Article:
Healthier Together

Healthier Together

Active elderly woman playing football

Being healthy is a team effort. There are many reasons that individuals, companies, and communities all need to communicate and coordinate for overall better health for everyone.

The American Public Health Association is advocating for the United States to become the “Healthiest Nation in One Generation” and during April’s National Public Health Week there is one day devoted to “Building Broader Communities.” The concept presents an immense challenge for greater public health, but in reality this change happens on the individual level as care partnering occurs one person at a time.

Research shows that connecting to improve health is actually…healthy.

One Is the Loneliest Number

A Brigham Young University study published in Perspectives on Psychological Science shows that loneliness is as important a public health issue as obesity.

“Actual and perceived social isolation are both associated with increased risk for early mortality,” states the study authors. “Being socially connected is not only influential for psychological and emotional well-being but it also has a significant and positive influence on physical well-being.”

Analyzing data from 70 studies and over 3 million people from 1980 to 2014, researchers found that people who were lonely or living alone or feeling socially isolated had a 30 percent higher chance of dying during a given study period, compared to those were socially engaged. It’s interesting to note that this was true for younger people, not just those over the age of 65.

His study noted that “both loneliness and social isolation are associated with poorer health behaviors including smoking, physical inactivity, and poorer sleep.”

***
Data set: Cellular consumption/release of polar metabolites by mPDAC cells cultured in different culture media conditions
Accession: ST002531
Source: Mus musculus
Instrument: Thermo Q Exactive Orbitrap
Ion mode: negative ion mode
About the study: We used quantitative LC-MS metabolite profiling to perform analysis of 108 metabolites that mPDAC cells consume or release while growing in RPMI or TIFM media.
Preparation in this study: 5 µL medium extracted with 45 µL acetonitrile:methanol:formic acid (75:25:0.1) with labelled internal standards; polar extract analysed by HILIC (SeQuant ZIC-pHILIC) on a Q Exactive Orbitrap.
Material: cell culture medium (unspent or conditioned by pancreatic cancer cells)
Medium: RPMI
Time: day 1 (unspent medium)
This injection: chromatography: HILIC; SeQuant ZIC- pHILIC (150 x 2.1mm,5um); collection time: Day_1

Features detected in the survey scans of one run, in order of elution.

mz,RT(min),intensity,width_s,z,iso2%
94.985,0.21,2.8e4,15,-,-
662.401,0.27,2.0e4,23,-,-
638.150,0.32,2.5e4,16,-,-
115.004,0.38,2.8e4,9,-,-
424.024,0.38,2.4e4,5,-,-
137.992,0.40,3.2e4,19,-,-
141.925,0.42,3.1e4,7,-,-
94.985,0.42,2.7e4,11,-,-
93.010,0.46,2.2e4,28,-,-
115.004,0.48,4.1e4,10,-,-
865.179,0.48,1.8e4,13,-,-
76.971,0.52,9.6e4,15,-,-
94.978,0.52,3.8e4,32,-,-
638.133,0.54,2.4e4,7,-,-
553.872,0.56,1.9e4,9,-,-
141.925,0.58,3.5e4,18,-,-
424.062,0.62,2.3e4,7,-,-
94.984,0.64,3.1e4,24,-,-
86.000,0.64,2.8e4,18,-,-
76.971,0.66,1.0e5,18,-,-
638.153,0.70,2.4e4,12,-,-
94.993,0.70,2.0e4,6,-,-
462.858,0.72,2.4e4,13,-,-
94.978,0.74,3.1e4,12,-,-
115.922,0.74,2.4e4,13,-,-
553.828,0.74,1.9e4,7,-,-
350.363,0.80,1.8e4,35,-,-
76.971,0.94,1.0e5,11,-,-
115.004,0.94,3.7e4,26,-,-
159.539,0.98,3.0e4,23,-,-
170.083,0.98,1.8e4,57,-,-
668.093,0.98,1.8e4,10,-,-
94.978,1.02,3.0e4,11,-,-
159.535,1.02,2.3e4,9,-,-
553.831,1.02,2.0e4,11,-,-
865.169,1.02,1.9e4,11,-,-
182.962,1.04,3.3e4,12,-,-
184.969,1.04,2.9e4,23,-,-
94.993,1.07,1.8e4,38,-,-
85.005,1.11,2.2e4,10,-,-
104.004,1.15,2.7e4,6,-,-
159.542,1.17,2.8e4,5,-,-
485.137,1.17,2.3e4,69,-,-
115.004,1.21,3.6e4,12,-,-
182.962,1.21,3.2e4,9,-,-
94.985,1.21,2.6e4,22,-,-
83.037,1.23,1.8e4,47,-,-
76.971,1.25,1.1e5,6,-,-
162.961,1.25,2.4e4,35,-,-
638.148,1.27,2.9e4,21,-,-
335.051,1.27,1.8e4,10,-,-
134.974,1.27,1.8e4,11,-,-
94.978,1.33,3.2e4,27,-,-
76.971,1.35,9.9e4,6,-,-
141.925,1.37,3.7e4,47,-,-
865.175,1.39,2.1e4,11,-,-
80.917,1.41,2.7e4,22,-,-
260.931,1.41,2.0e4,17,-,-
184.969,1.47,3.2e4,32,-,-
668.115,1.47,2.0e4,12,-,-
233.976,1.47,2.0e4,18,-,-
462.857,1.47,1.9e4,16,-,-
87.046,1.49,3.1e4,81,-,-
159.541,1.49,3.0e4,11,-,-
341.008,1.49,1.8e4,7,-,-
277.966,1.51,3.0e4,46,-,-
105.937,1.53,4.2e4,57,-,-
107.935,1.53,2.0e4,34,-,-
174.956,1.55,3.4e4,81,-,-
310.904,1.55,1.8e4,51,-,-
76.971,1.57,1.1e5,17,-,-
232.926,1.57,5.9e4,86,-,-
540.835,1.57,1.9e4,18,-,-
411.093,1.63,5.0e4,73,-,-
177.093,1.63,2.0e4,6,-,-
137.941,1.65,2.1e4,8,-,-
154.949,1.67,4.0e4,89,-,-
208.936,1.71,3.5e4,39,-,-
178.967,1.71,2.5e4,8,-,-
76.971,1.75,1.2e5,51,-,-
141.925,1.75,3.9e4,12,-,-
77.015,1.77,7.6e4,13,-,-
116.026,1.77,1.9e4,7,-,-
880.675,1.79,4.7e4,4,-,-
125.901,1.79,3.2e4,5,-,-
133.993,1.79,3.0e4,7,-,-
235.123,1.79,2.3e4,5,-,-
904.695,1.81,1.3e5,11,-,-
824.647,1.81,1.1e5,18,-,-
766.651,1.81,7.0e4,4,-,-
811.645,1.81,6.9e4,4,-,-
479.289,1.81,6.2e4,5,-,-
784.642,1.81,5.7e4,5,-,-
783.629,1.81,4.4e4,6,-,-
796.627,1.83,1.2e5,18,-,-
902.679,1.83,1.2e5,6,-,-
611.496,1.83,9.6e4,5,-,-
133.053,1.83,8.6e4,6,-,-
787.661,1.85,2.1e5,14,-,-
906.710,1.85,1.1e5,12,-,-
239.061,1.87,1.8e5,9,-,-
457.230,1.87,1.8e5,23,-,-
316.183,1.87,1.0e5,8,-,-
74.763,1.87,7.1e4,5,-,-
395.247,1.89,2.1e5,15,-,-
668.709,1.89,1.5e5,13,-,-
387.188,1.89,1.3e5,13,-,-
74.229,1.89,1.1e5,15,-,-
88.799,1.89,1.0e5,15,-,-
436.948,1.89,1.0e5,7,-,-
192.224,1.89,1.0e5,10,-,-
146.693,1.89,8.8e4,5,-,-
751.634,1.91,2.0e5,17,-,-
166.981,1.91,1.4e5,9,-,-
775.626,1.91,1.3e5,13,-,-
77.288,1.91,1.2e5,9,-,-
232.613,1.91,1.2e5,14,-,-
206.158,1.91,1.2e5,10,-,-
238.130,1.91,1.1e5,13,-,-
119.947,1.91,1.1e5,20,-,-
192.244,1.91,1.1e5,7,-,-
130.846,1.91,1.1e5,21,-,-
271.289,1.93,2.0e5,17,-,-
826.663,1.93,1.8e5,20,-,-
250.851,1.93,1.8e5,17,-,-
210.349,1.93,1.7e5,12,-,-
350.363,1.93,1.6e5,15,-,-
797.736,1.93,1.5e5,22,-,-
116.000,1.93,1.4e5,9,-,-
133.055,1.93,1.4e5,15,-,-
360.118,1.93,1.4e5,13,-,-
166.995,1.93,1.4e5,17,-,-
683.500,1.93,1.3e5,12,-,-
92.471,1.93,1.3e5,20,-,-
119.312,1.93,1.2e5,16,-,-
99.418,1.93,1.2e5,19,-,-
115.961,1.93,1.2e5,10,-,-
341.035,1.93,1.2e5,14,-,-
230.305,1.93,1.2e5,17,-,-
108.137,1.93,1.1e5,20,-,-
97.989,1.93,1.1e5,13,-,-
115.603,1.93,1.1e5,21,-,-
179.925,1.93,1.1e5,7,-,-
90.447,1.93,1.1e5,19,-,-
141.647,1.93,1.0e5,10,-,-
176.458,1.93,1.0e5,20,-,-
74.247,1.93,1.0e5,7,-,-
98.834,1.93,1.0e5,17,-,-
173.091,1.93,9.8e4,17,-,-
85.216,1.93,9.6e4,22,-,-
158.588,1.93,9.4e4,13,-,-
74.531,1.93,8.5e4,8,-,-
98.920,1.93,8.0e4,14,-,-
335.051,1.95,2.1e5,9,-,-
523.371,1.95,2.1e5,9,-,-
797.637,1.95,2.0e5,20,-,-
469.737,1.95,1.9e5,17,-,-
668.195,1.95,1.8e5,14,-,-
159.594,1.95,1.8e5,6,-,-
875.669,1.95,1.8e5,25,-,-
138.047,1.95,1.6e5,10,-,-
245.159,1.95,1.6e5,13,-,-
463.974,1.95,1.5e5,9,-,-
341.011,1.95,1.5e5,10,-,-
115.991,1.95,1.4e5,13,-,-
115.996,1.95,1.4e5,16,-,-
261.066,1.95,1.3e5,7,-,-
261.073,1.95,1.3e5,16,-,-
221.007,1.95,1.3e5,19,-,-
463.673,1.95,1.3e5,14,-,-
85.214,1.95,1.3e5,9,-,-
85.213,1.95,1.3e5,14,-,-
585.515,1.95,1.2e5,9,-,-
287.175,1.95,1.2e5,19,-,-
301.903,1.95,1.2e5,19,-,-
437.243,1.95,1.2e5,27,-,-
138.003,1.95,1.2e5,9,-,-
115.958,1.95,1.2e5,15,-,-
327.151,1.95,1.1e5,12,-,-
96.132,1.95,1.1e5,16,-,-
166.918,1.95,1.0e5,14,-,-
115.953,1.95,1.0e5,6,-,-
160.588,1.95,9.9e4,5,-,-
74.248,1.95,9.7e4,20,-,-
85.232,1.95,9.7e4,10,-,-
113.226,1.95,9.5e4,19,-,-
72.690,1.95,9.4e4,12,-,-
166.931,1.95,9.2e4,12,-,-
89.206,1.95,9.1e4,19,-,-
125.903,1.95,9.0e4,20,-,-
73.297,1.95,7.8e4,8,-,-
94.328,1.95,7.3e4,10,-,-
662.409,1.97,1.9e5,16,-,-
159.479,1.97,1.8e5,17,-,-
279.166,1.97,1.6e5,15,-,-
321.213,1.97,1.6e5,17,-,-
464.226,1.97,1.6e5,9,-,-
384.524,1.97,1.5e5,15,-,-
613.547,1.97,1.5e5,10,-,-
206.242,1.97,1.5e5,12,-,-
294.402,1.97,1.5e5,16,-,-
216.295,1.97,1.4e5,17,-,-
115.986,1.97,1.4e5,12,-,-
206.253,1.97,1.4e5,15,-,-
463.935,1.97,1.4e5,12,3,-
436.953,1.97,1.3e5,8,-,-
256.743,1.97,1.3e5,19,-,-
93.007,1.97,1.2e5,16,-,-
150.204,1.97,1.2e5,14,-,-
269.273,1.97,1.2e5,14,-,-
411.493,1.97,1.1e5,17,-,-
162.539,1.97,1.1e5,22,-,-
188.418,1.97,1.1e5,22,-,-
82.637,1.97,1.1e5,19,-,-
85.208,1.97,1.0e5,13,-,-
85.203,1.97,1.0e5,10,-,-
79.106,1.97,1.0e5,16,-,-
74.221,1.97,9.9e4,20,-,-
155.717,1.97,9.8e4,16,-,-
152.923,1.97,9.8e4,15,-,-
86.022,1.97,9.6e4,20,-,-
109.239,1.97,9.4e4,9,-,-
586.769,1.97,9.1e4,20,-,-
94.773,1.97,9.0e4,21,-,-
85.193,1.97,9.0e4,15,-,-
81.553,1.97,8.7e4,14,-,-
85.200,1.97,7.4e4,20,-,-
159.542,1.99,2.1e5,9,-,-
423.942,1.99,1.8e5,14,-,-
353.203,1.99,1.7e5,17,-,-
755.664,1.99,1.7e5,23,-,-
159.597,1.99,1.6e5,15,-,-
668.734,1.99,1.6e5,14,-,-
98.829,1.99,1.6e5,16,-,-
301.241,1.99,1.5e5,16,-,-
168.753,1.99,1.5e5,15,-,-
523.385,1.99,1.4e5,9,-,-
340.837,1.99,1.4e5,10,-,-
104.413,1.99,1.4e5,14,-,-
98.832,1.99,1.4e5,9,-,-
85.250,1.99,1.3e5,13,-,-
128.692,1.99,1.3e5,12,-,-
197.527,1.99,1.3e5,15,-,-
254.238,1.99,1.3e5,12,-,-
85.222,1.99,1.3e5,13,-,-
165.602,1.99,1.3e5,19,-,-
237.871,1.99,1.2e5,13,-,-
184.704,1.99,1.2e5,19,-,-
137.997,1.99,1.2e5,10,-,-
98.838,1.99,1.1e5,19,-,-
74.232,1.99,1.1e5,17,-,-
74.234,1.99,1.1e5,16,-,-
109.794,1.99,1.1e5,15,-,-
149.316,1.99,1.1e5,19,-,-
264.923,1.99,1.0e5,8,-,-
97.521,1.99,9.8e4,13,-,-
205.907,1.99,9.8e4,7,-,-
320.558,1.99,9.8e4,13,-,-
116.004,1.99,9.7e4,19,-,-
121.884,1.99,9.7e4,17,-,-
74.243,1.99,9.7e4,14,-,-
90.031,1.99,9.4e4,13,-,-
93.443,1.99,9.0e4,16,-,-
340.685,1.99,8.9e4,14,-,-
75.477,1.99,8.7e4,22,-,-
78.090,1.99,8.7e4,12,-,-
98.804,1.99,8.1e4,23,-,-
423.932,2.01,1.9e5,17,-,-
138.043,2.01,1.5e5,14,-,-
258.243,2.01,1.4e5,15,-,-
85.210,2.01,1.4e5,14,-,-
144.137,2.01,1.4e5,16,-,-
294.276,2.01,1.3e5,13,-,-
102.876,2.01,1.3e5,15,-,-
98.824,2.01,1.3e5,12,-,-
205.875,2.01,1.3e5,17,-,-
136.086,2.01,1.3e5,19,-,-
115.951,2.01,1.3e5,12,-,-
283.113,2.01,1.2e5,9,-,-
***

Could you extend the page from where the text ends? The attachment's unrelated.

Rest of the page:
Make a Connection

If you or a loved one is experiencing loneliness, there are many ways to make a change and improve well-being:

  1. Join a walking group that meets regularly. There are numerous physical and emotional benefits to walking, and being in a group adds the needed social engagement. In addition, no gear or skills are required and often these groups meet in parks with paved walkways so that people with assistive devices can also participate. And being outdoors provides the ideal conversation starter: the weather.

  2. For those who do have experience with a particular activity, consider signing up for dance classes or joining a team that plays games in your area. The documentary The Optimists is about a Norwegian elder women’s volleyball team and shows that age—and even a lack of skill—is no barrier to playing to a sport, and there is a lot to get out of being on the team.

  3. Volunteer in your community. Whether through church or a local non-profit, there are many needs to be met with office work, yard work, making deliveries, tutoring, and more.

  4. Find a book club or movie club or other association that is active with your favorite hobby. Public libraries may offer book clubs to join for free.

Remaining socially engaged in life doesn’t have to cost anything and can be done with as much frequency as desired. Not everyone chooses to be social, but there can be advantages to making positive connections.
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